Thursday, September 18, 2014

The Missing Letter

This past weekend, I had a keyboard malfunction with my home computer.  It all started when my online banking wouldn't accept my password.  After a lengthy conversation with customer service, I realized my password wasn't typing correctly (hard to notice when the letters are starred out as you type).  After a little more investigating, I found that my letter G was not working.  At first, I tried doing work without it.  It's just one letter I thought.  I'll replace it with the letter q (looks close enough) and I'll fix my documents at work.  Well, I quickly found out it was a disaster and was much more work than I thought.  That one missing letter threw all my work off and made social media and emails nearly impossible.  I even tried to type to someone what the issue was, but had to say I was missing the letter between F and H, because I had no G!

I eventually popped off the key and cleaned the keyboard and replaced it.  It took a few times of doing this, but it has worked (so far).  Now, I'm sure you're enthralled with my story of my missing letter, but it got me thinking.  One letter made such a big difference in my ability to communicate with others and to access information. It got me thinking of how difficult it must be for some of our students (especially our youngest students) who are English Language Learners.  They may be the most fluent English speaker in their home, yet at school they are struggling to understand and to communicate.  Even if they know most of their letters, sounds, and words, it must be frustrating when they can't find that one word that conveys exactly what they want to communicate. I often wonder how many times they remain silent just because they don't know how to say what they understand or what they want.

With nearly 20% of our students qualifying as English Language Learners, I acknowledge and admire the work our teachers do with our students who have limited English.  It's like teaching a keyboarding class with someone who has a missing letter.  The bright side is that eventually that missing letter will be found for these students through patience, hard work, and dedication from the teachers.  It just takes a little longer and a lot more work.  For our teachers and students working to overcome the language barriers, I would like to say thank you, no gracias, no grazie, no merci, no spasibo...well, you get my point:)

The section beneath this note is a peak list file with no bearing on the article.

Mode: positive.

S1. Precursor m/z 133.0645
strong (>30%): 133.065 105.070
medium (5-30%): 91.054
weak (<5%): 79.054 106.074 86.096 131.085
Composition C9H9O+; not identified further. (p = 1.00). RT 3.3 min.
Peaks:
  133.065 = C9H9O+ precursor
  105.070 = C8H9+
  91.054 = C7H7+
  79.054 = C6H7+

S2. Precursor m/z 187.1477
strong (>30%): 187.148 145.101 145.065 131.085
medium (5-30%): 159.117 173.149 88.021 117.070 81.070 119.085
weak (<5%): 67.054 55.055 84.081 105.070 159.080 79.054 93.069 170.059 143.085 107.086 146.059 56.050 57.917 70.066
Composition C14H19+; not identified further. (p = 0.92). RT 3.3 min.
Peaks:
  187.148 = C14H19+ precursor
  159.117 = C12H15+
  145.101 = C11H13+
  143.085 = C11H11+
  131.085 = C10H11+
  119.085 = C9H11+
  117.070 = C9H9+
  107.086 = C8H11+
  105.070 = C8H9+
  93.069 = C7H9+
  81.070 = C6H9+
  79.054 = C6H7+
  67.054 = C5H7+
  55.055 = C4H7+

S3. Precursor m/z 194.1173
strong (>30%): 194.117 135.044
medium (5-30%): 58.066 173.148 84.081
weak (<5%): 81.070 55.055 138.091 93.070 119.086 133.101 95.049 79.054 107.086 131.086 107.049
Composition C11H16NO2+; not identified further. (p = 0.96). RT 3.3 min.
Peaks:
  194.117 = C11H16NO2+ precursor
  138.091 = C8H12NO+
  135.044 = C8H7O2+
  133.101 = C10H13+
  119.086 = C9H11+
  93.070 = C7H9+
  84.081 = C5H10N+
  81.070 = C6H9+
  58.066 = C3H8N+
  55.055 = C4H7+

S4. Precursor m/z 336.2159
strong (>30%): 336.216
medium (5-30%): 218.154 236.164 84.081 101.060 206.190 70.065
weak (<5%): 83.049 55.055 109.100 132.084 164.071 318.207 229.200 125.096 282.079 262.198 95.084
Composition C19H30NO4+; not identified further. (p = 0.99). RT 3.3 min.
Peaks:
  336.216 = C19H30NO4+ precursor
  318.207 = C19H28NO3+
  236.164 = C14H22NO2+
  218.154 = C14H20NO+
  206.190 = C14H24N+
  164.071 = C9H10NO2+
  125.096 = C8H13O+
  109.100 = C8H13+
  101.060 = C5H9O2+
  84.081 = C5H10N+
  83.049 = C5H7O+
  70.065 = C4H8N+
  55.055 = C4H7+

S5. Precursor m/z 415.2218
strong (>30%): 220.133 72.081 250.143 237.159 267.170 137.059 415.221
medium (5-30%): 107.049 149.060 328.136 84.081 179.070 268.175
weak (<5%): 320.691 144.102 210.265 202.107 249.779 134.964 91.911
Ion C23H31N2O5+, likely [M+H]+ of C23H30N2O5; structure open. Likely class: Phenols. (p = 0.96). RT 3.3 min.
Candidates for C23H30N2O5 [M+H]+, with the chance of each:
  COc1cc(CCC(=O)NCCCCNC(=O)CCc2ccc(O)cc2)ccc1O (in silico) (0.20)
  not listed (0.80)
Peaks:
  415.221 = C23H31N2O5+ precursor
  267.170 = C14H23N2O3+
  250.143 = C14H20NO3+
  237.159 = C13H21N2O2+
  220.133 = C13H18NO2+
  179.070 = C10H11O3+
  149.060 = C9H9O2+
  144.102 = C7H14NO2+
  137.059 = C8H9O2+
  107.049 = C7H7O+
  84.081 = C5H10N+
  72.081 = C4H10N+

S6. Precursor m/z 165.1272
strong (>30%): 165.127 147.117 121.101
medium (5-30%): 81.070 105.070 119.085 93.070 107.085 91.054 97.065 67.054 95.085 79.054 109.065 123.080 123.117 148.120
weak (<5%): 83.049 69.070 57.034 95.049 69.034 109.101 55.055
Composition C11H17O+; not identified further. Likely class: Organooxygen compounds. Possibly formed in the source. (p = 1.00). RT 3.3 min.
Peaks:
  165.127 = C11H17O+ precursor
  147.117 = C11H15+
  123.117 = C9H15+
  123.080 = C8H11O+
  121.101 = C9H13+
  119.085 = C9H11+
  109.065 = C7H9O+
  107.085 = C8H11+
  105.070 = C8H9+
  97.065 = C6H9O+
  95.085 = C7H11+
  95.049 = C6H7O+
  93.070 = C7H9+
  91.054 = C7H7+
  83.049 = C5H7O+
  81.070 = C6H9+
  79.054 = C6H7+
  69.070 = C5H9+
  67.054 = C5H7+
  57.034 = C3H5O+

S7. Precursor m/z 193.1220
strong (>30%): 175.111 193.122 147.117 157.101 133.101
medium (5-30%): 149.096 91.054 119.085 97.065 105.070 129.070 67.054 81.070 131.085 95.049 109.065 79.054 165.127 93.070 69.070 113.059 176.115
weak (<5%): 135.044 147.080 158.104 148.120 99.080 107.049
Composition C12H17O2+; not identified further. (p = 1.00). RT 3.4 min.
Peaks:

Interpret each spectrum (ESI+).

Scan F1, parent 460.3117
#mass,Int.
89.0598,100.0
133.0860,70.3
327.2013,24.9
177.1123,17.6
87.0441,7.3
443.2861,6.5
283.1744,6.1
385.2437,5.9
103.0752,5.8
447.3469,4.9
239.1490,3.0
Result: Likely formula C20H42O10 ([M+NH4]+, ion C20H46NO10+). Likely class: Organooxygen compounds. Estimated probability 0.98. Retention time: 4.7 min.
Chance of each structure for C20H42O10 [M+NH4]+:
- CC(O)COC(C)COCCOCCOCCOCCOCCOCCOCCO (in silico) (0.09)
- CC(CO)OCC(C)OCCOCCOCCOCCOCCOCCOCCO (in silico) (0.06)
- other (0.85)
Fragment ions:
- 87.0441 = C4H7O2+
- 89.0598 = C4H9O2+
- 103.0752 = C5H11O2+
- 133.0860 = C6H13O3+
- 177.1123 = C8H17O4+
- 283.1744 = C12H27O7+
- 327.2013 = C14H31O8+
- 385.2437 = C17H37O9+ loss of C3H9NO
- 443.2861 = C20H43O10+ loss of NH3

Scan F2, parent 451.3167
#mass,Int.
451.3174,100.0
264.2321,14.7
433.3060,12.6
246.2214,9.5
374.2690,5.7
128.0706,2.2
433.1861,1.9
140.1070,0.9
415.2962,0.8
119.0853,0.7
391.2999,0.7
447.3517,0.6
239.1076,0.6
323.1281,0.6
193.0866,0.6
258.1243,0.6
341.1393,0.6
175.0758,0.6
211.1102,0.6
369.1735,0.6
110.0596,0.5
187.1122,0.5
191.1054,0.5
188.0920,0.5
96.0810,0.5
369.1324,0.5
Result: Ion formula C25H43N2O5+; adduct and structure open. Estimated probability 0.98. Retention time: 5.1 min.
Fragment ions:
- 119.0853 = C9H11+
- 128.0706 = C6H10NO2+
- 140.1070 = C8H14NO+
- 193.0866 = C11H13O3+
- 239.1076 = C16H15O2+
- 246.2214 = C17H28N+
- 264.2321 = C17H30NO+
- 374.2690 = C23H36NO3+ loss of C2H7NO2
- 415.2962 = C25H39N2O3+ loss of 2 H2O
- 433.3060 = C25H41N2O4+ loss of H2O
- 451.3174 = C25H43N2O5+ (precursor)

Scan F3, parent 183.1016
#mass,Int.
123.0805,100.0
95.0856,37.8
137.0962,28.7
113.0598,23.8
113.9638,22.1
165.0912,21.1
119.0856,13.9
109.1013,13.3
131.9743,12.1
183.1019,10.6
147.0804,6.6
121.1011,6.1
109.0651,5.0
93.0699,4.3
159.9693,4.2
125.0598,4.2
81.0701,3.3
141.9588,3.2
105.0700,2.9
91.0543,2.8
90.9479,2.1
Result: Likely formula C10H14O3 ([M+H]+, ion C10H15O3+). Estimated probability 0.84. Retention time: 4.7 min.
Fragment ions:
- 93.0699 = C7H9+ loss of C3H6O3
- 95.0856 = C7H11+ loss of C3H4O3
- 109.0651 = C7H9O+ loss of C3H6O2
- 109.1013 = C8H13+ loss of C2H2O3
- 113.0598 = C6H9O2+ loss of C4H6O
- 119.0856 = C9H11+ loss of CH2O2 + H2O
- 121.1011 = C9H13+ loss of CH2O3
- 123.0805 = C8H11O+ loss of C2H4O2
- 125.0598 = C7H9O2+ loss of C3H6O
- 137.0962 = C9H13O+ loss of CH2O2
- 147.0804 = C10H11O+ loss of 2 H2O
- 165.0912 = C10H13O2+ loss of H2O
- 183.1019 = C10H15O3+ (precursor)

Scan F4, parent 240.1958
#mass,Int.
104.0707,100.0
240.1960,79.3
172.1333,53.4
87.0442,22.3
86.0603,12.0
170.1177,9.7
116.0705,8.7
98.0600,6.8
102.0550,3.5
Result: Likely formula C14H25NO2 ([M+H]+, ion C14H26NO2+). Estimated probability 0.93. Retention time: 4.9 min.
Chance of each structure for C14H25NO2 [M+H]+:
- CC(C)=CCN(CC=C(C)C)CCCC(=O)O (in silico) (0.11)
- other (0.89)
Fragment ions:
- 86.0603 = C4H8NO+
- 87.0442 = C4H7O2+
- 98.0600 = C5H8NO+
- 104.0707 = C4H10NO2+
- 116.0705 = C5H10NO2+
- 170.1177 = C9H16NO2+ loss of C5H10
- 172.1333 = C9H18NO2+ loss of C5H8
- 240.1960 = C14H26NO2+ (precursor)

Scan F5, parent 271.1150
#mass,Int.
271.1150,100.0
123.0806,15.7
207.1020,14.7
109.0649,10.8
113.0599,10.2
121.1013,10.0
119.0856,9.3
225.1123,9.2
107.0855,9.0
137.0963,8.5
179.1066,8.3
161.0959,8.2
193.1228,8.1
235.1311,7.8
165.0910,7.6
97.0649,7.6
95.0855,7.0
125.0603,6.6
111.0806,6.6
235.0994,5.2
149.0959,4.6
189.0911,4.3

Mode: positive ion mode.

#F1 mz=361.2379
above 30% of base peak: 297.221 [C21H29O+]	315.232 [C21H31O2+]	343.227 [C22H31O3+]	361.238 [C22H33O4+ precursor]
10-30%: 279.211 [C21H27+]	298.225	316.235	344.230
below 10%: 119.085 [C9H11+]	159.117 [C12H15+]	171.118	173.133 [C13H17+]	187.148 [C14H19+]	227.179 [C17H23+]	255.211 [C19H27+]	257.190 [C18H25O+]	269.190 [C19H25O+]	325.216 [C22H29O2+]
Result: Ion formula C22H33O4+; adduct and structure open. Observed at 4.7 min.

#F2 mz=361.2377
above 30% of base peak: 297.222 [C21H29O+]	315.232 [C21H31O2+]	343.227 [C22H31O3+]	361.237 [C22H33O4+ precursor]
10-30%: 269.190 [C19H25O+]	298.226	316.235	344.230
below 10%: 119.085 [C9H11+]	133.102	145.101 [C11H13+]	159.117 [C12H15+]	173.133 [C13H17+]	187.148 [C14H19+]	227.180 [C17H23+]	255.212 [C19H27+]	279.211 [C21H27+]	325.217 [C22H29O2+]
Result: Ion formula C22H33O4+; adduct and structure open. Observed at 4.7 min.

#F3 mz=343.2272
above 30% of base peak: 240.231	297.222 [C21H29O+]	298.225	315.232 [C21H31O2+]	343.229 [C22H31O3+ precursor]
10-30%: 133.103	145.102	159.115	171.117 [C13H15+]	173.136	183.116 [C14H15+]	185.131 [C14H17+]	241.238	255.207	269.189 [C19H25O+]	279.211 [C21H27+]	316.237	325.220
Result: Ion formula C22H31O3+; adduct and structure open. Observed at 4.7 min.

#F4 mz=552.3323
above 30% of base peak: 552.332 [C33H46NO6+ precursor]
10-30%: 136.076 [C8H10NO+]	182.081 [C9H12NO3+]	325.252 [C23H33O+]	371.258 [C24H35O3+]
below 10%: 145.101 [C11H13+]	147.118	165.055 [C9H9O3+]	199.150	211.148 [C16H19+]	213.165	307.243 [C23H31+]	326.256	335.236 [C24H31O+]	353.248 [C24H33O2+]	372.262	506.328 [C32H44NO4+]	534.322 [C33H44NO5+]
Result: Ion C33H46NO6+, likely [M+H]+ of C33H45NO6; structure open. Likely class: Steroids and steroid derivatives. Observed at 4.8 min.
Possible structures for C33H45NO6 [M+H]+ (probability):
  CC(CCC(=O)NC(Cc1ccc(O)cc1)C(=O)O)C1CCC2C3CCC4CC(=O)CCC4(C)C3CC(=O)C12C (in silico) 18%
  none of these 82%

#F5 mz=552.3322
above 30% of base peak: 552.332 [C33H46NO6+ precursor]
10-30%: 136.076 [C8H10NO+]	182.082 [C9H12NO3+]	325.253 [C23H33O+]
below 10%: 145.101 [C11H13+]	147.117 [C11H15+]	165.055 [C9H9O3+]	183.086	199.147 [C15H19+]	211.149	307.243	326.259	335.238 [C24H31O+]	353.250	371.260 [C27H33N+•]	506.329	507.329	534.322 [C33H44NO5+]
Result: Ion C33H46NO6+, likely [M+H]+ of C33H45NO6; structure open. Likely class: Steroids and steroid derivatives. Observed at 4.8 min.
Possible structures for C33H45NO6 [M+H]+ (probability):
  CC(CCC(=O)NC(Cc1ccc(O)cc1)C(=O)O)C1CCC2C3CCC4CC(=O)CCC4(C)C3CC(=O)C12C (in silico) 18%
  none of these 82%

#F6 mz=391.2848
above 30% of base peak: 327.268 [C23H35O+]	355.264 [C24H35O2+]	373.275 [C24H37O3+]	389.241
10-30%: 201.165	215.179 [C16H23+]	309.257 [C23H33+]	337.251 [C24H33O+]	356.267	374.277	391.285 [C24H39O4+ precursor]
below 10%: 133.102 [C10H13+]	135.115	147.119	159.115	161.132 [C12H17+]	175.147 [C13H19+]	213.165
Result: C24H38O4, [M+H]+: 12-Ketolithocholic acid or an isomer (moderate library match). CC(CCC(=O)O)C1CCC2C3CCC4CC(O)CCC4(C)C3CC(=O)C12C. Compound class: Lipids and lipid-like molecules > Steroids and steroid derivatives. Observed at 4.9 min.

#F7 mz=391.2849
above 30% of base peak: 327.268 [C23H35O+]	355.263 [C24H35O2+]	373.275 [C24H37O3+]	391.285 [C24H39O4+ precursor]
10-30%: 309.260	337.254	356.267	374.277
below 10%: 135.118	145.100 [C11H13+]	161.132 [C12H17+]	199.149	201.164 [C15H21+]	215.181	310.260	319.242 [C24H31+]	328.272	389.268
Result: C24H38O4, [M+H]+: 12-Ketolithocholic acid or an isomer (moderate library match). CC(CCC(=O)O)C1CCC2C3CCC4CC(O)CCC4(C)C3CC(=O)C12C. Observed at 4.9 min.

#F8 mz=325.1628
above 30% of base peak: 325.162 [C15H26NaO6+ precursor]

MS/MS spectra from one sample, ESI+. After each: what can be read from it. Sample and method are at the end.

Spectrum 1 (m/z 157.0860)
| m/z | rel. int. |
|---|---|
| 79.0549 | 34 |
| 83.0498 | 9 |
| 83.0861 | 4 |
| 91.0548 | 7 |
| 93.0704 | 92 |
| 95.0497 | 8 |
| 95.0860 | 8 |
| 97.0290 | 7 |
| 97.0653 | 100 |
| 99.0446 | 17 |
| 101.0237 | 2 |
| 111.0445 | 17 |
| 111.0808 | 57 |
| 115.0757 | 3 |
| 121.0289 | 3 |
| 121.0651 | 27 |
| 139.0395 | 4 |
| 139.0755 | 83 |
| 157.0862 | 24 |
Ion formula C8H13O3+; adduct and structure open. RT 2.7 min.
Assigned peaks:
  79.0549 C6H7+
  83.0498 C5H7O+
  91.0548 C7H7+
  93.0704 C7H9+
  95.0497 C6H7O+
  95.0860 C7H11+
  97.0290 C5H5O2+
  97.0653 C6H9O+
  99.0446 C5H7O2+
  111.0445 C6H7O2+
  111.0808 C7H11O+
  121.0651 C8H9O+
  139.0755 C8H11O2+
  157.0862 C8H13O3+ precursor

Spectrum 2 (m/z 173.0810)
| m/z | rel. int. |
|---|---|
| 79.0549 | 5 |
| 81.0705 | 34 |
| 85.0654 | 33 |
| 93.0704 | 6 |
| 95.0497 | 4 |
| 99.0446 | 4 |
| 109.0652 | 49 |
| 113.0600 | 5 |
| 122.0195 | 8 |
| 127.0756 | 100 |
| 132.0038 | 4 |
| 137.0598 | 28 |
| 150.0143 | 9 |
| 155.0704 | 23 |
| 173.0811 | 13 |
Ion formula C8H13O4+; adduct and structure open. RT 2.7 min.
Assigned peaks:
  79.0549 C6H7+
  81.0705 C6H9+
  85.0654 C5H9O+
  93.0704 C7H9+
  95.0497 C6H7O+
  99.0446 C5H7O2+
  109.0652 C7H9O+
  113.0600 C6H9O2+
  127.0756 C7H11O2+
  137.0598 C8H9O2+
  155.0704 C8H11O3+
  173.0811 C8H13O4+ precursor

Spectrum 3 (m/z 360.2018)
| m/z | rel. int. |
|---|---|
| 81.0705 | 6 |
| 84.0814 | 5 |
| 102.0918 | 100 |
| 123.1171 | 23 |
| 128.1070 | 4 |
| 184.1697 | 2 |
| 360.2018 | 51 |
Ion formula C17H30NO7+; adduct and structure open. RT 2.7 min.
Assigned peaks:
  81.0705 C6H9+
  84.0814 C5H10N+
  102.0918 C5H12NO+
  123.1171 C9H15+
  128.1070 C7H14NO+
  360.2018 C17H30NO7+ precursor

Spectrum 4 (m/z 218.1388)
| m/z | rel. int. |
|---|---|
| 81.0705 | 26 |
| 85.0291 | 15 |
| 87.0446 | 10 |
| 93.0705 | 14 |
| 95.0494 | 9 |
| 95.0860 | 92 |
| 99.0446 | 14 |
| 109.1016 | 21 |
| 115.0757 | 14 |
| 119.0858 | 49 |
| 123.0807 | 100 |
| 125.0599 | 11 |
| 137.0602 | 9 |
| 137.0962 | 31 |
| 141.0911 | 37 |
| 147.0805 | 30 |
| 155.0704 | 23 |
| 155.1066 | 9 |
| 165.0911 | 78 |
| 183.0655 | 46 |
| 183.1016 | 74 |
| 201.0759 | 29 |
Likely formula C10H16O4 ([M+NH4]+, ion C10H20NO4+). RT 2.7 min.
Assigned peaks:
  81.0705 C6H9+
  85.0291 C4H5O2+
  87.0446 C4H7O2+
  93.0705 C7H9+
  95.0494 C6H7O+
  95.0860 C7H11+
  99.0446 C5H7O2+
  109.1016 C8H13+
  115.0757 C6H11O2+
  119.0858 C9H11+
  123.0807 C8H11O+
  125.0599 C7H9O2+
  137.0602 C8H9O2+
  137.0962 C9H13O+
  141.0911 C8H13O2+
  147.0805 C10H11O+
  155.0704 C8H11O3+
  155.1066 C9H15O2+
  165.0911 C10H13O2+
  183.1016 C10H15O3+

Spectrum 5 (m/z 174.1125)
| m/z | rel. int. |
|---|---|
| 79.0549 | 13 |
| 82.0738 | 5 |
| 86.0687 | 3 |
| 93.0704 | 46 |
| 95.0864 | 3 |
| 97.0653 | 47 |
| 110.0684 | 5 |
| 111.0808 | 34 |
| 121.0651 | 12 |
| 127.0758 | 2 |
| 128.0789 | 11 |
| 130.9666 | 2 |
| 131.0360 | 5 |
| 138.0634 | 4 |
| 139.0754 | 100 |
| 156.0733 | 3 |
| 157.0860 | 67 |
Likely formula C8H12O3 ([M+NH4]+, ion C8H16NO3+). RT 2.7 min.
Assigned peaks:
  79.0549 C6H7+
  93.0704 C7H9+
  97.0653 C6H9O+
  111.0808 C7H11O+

"The difference between the almost right word and the right word is really a large matter - 'tis the difference between the lightning-bug and the lightning." - Mark Twain

"The right word fitly spoken is a precious rarity." - John Boyle O'Reilly

"Pleasant words are as an honeycomb, sweet to the soul, and health to the bones." - Solomon


Obviously this kindergarten student doesn't have a problem finding the right words:)


Tuesday, September 23: Tornado Drill in the morning
Wednesday, September 24:  IEP - Casucci 8:20 am
                                            Open House 6:00-7:00 pm
                                            Curriculum Night 7:00-8:00 pm (Students in gym for show)
Thursday, September 25: Staff Meeting at 8:00 am
Friday, September 26: SOTM Assembly for Respect 3:00 pm
                                   Rosedale Skate Night 6:00-8:00 pm
Tuesday, September 30: SIC 8:20 am

Wednesday, October 1: PTSA (District) hosted @ Rosedale 6:00-8:30 pm
Thursday, October 2: PTA Meeting 6:30 pm
Friday, October 3: Fun Walk at Churchill track in the afternoon
Monday, October 6: Data Dives in the LMC (Rotating Subs)
Tuesday, October 7: ELA Committee 8:15 am
                                Lifetouch Pictures
Thursday, October 9: No Students/District Professional Development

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